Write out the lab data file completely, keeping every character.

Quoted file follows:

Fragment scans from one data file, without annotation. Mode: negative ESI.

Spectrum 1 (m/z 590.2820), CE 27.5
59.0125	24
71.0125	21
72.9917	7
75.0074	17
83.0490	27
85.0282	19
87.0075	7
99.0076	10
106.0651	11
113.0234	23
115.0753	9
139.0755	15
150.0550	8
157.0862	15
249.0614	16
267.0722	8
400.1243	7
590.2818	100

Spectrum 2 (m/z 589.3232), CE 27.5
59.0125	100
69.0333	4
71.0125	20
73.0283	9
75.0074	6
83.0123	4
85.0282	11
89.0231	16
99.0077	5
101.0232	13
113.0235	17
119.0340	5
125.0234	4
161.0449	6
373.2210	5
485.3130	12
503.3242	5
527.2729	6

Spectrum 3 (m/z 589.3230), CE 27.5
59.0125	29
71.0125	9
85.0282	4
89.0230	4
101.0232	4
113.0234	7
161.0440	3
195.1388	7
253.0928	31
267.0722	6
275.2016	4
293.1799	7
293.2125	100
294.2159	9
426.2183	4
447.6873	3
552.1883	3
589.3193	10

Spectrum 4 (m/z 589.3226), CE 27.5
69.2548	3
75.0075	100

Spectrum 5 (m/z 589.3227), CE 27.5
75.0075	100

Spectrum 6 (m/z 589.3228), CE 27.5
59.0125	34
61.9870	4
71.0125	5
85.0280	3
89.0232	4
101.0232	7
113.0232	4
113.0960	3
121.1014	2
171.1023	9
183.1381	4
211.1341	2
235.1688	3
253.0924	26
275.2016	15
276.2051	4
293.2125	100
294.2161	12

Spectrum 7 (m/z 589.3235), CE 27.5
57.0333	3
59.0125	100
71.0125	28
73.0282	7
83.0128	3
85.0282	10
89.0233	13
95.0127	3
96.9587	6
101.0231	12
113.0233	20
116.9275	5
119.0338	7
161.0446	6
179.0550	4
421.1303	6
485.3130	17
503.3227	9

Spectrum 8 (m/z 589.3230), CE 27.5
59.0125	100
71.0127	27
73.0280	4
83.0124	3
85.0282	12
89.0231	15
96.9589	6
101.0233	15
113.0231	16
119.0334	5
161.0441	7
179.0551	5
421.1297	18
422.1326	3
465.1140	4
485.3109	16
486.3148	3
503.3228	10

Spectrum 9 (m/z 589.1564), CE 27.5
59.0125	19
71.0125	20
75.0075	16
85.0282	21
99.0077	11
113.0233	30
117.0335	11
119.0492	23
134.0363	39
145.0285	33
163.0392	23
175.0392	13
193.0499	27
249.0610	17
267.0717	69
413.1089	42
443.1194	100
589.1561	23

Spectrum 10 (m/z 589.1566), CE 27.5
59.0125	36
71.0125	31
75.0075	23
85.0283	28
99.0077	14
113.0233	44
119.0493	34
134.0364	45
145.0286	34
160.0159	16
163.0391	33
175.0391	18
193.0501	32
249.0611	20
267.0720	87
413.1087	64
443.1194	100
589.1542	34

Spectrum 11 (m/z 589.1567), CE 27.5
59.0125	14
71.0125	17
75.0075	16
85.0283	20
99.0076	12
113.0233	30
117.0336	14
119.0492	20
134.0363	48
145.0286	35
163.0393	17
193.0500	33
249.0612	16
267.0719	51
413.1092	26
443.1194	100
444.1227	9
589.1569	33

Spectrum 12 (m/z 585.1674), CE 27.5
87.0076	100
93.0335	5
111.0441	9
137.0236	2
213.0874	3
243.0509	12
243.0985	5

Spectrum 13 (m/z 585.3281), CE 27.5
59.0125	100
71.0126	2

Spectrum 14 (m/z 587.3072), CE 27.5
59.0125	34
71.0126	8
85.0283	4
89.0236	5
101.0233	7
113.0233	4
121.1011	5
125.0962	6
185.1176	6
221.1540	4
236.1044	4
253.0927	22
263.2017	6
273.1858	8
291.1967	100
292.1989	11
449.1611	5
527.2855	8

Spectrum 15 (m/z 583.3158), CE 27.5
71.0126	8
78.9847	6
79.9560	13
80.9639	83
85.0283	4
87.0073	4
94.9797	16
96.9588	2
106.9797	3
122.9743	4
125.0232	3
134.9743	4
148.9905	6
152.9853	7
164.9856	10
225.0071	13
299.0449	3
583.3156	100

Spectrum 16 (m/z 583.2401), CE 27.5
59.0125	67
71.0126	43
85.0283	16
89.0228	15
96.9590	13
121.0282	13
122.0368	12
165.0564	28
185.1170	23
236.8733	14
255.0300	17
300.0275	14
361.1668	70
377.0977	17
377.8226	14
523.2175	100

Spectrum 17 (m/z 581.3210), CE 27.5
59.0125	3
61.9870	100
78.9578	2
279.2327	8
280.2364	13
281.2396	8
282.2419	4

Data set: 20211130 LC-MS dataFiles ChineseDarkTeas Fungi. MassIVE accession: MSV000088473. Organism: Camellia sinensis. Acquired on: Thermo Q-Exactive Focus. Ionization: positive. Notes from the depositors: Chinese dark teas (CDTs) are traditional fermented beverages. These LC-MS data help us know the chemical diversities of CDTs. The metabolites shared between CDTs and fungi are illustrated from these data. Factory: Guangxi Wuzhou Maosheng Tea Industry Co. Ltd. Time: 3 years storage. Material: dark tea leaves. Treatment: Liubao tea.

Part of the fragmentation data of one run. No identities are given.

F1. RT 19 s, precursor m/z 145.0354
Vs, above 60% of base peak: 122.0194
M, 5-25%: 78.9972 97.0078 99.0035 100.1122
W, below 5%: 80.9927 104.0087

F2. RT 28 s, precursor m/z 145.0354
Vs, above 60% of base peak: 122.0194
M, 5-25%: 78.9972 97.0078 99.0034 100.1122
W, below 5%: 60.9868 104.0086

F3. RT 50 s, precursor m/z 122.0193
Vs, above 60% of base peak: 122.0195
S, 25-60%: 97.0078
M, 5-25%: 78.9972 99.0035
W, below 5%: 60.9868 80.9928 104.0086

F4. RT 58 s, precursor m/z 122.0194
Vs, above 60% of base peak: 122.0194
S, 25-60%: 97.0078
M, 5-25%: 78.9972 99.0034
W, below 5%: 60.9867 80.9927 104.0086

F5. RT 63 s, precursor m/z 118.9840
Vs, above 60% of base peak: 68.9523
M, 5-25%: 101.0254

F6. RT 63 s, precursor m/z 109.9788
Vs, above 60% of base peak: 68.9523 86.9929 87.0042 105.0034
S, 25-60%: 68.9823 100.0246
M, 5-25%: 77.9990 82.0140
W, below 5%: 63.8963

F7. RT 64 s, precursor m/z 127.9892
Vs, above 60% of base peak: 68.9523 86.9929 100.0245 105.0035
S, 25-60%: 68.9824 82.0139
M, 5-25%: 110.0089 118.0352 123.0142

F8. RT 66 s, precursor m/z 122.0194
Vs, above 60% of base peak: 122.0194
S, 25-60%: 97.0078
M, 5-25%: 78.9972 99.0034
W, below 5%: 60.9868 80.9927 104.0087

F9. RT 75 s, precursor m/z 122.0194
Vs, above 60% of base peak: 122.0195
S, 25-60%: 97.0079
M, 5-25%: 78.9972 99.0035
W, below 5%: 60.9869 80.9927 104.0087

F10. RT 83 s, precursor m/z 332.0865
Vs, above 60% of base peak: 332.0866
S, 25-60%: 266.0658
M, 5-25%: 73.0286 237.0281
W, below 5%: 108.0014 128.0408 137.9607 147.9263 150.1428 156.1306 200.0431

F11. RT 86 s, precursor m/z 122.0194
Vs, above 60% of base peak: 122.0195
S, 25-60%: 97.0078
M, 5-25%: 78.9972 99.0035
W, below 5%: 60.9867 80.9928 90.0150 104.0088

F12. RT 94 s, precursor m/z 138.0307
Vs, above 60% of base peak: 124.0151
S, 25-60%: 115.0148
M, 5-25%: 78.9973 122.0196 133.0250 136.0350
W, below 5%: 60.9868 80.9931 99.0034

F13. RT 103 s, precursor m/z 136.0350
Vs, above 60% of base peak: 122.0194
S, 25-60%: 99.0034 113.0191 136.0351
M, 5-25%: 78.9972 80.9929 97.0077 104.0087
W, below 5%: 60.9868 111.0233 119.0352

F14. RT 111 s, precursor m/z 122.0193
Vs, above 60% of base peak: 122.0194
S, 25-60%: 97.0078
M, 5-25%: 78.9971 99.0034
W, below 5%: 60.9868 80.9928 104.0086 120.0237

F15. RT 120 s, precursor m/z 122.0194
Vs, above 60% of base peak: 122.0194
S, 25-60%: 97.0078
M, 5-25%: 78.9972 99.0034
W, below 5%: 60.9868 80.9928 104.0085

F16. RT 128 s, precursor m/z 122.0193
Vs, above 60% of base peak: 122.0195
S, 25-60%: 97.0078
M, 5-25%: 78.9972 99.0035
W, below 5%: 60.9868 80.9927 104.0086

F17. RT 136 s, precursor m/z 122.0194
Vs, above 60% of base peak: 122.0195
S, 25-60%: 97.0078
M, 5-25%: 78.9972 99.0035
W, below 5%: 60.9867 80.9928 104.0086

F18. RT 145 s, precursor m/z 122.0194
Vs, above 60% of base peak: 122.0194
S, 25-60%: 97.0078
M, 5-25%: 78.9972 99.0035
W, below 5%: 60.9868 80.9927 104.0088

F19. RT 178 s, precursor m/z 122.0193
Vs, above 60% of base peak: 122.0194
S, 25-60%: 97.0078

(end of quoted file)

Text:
Fragment scans from one data file, without annotation. Mode: negative ESI.

Spectrum 1 (m/z 590.2820), CE 27.5
59.0125	24
71.0125	21
72.9917	7
75.0074	17
83.0490	27
85.0282	19
87.0075	7
99.0076	10
106.0651	11
113.0234	23
115.0753	9
139.0755	15
150.0550	8
157.0862	15
249.0614	16
267.0722	8
400.1243	7
590.2818	100

Spectrum 2 (m/z 589.3232), CE 27.5
59.0125	100
69.0333	4
71.0125	20
73.0283	9
75.0074	6
83.0123	4
85.0282	11
89.0231	16
99.0077	5
101.0232	13
113.0235	17
119.0340	5
125.0234	4
161.0449	6
373.2210	5
485.3130	12
503.3242	5
527.2729	6

Spectrum 3 (m/z 589.3230), CE 27.5
59.0125	29
71.0125	9
85.0282	4
89.0230	4
101.0232	4
113.0234	7
161.0440	3
195.1388	7
253.0928	31
267.0722	6
275.2016	4
293.1799	7
293.2125	100
294.2159	9
426.2183	4
447.6873	3
552.1883	3
589.3193	10

Spectrum 4 (m/z 589.3226), CE 27.5
69.2548	3
75.0075	100

Spectrum 5 (m/z 589.3227), CE 27.5
75.0075	100

Spectrum 6 (m/z 589.3228), CE 27.5
59.0125	34
61.9870	4
71.0125	5
85.0280	3
89.0232	4
101.0232	7
113.0232	4
113.0960	3
121.1014	2
171.1023	9
183.1381	4
211.1341	2
235.1688	3
253.0924	26
275.2016	15
276.2051	4
293.2125	100
294.2161	12

Spectrum 7 (m/z 589.3235), CE 27.5
57.0333	3
59.0125	100
71.0125	28
73.0282	7
83.0128	3
85.0282	10
89.0233	13
95.0127	3
96.9587	6
101.0231	12
113.0233	20
116.9275	5
119.0338	7
161.0446	6
179.0550	4
421.1303	6
485.3130	17
503.3227	9

Spectrum 8 (m/z 589.3230), CE 27.5
59.0125	100
71.0127	27
73.0280	4
83.0124	3
85.0282	12
89.0231	15
96.9589	6
101.0233	15
113.0231	16
119.0334	5
161.0441	7
179.0551	5
421.1297	18
422.1326	3
465.1140	4
485.3109	16
486.3148	3
503.3228	10

Spectrum 9 (m/z 589.1564), CE 27.5
59.0125	19
71.0125	20
75.0075	16
85.0282	21
99.0077	11
113.0233	30
117.0335	11
119.0492	23
134.0363	39
145.0285	33
163.0392	23
175.0392	13
193.0499	27
249.0610	17
267.0717	69
413.1089	42
443.1194	100
589.1561	23

Spectrum 10 (m/z 589.1566), CE 27.5
59.0125	36
71.0125	31
75.0075	23
85.0283	28
99.0077	14
113.0233	44
119.0493	34
134.0364	45
145.0286	34
160.0159	16
163.0391	33
175.0391	18
193.0501	32
249.0611	20
267.0720	87
413.1087	64
443.1194	100
589.1542	34

Spectrum 11 (m/z 589.1567), CE 27.5
59.0125	14
71.0125	17
75.0075	16
85.0283	20
99.0076	12
113.0233	30
117.0336	14
119.0492	20
134.0363	48
145.0286	35
163.0393	17
193.0500	33
249.0612	16
267.0719	51
413.1092	26
443.1194	100
444.1227	9
589.1569	33

Spectrum 12 (m/z 585.1674), CE 27.5
87.0076	100
93.0335	5
111.0441	9
137.0236	2
213.0874	3
243.0509	12
243.0985	5

Spectrum 13 (m/z 585.3281), CE 27.5
59.0125	100
71.0126	2

Spectrum 14 (m/z 587.3072), CE 27.5
59.0125	34
71.0126	8
85.0283	4
89.0236	5
101.0233	7
113.0233	4
121.1011	5
125.0962	6
185.1176	6
221.1540	4
236.1044	4
253.0927	22
263.2017	6
273.1858	8
291.1967	100
292.1989	11
449.1611	5
527.2855	8

Spectrum 15 (m/z 583.3158), CE 27.5
71.0126	8
78.9847	6
79.9560	13
80.9639	83
85.0283	4
87.0073	4
94.9797	16
96.9588	2
106.9797	3
122.9743	4
125.0232	3
134.9743	4
148.9905	6
152.9853	7
164.9856	10
225.0071	13
299.0449	3
583.3156	100

Spectrum 16 (m/z 583.2401), CE 27.5
59.0125	67
71.0126	43
85.0283	16
89.0228	15
96.9590	13
121.0282	13
122.0368	12
165.0564	28
185.1170	23
236.8733	14
255.0300	17
300.0275	14
361.1668	70
377.0977	17
377.8226	14
523.2175	100

Spectrum 17 (m/z 581.3210), CE 27.5
59.0125	3
61.9870	100
78.9578	2
279.2327	8
280.2364	13
281.2396	8
282.2419	4

Data set: 20211130 LC-MS dataFiles ChineseDarkTeas Fungi. MassIVE accession: MSV000088473. Organism: Camellia sinensis. Acquired on: Thermo Q-Exactive Focus. Ionization: positive. Notes from the depositors: Chinese dark teas (CDTs) are traditional fermented beverages. These LC-MS data help us know the chemical diversities of CDTs. The metabolites shared between CDTs and fungi are illustrated from these data. Factory: Guangxi Wuzhou Maosheng Tea Industry Co. Ltd. Time: 3 years storage. Material: dark tea leaves. Treatment: Liubao tea.

Part of the fragmentation data of one run. No identities are given.

F1. RT 19 s, precursor m/z 145.0354
Vs, above 60% of base peak: 122.0194
M, 5-25%: 78.9972 97.0078 99.0035 100.1122
W, below 5%: 80.9927 104.0087

F2. RT 28 s, precursor m/z 145.0354
Vs, above 60% of base peak: 122.0194
M, 5-25%: 78.9972 97.0078 99.0034 100.1122
W, below 5%: 60.9868 104.0086

F3. RT 50 s, precursor m/z 122.0193
Vs, above 60% of base peak: 122.0195
S, 25-60%: 97.0078
M, 5-25%: 78.9972 99.0035
W, below 5%: 60.9868 80.9928 104.0086

F4. RT 58 s, precursor m/z 122.0194
Vs, above 60% of base peak: 122.0194
S, 25-60%: 97.0078
M, 5-25%: 78.9972 99.0034
W, below 5%: 60.9867 80.9927 104.0086

F5. RT 63 s, precursor m/z 118.9840
Vs, above 60% of base peak: 68.9523
M, 5-25%: 101.0254

F6. RT 63 s, precursor m/z 109.9788
Vs, above 60% of base peak: 68.9523 86.9929 87.0042 105.0034
S, 25-60%: 68.9823 100.0246
M, 5-25%: 77.9990 82.0140
W, below 5%: 63.8963

F7. RT 64 s, precursor m/z 127.9892
Vs, above 60% of base peak: 68.9523 86.9929 100.0245 105.0035
S, 25-60%: 68.9824 82.0139
M, 5-25%: 110.0089 118.0352 123.0142

F8. RT 66 s, precursor m/z 122.0194
Vs, above 60% of base peak: 122.0194
S, 25-60%: 97.0078
M, 5-25%: 78.9972 99.0034
W, below 5%: 60.9868 80.9927 104.0087

F9. RT 75 s, precursor m/z 122.0194
Vs, above 60% of base peak: 122.0195
S, 25-60%: 97.0079
M, 5-25%: 78.9972 99.0035
W, below 5%: 60.9869 80.9927 104.0087

F10. RT 83 s, precursor m/z 332.0865
Vs, above 60% of base peak: 332.0866
S, 25-60%: 266.0658
M, 5-25%: 73.0286 237.0281
W, below 5%: 108.0014 128.0408 137.9607 147.9263 150.1428 156.1306 200.0431

F11. RT 86 s, precursor m/z 122.0194
Vs, above 60% of base peak: 122.0195
S, 25-60%: 97.0078
M, 5-25%: 78.9972 99.0035
W, below 5%: 60.9867 80.9928 90.0150 104.0088

F12. RT 94 s, precursor m/z 138.0307
Vs, above 60% of base peak: 124.0151
S, 25-60%: 115.0148
M, 5-25%: 78.9973 122.0196 133.0250 136.0350
W, below 5%: 60.9868 80.9931 99.0034

F13. RT 103 s, precursor m/z 136.0350
Vs, above 60% of base peak: 122.0194
S, 25-60%: 99.0034 113.0191 136.0351
M, 5-25%: 78.9972 80.9929 97.0077 104.0087
W, below 5%: 60.9868 111.0233 119.0352

F14. RT 111 s, precursor m/z 122.0193
Vs, above 60% of base peak: 122.0194
S, 25-60%: 97.0078
M, 5-25%: 78.9971 99.0034
W, below 5%: 60.9868 80.9928 104.0086 120.0237

F15. RT 120 s, precursor m/z 122.0194
Vs, above 60% of base peak: 122.0194
S, 25-60%: 97.0078
M, 5-25%: 78.9972 99.0034
W, below 5%: 60.9868 80.9928 104.0085

F16. RT 128 s, precursor m/z 122.0193
Vs, above 60% of base peak: 122.0195
S, 25-60%: 97.0078
M, 5-25%: 78.9972 99.0035
W, below 5%: 60.9868 80.9927 104.0086

F17. RT 136 s, precursor m/z 122.0194
Vs, above 60% of base peak: 122.0195
S, 25-60%: 97.0078
M, 5-25%: 78.9972 99.0035
W, below 5%: 60.9867 80.9928 104.0086

F18. RT 145 s, precursor m/z 122.0194
Vs, above 60% of base peak: 122.0194
S, 25-60%: 97.0078
M, 5-25%: 78.9972 99.0035
W, below 5%: 60.9868 80.9927 104.0088

F19. RT 178 s, precursor m/z 122.0193
Vs, above 60% of base peak: 122.0194
S, 25-60%: 97.0078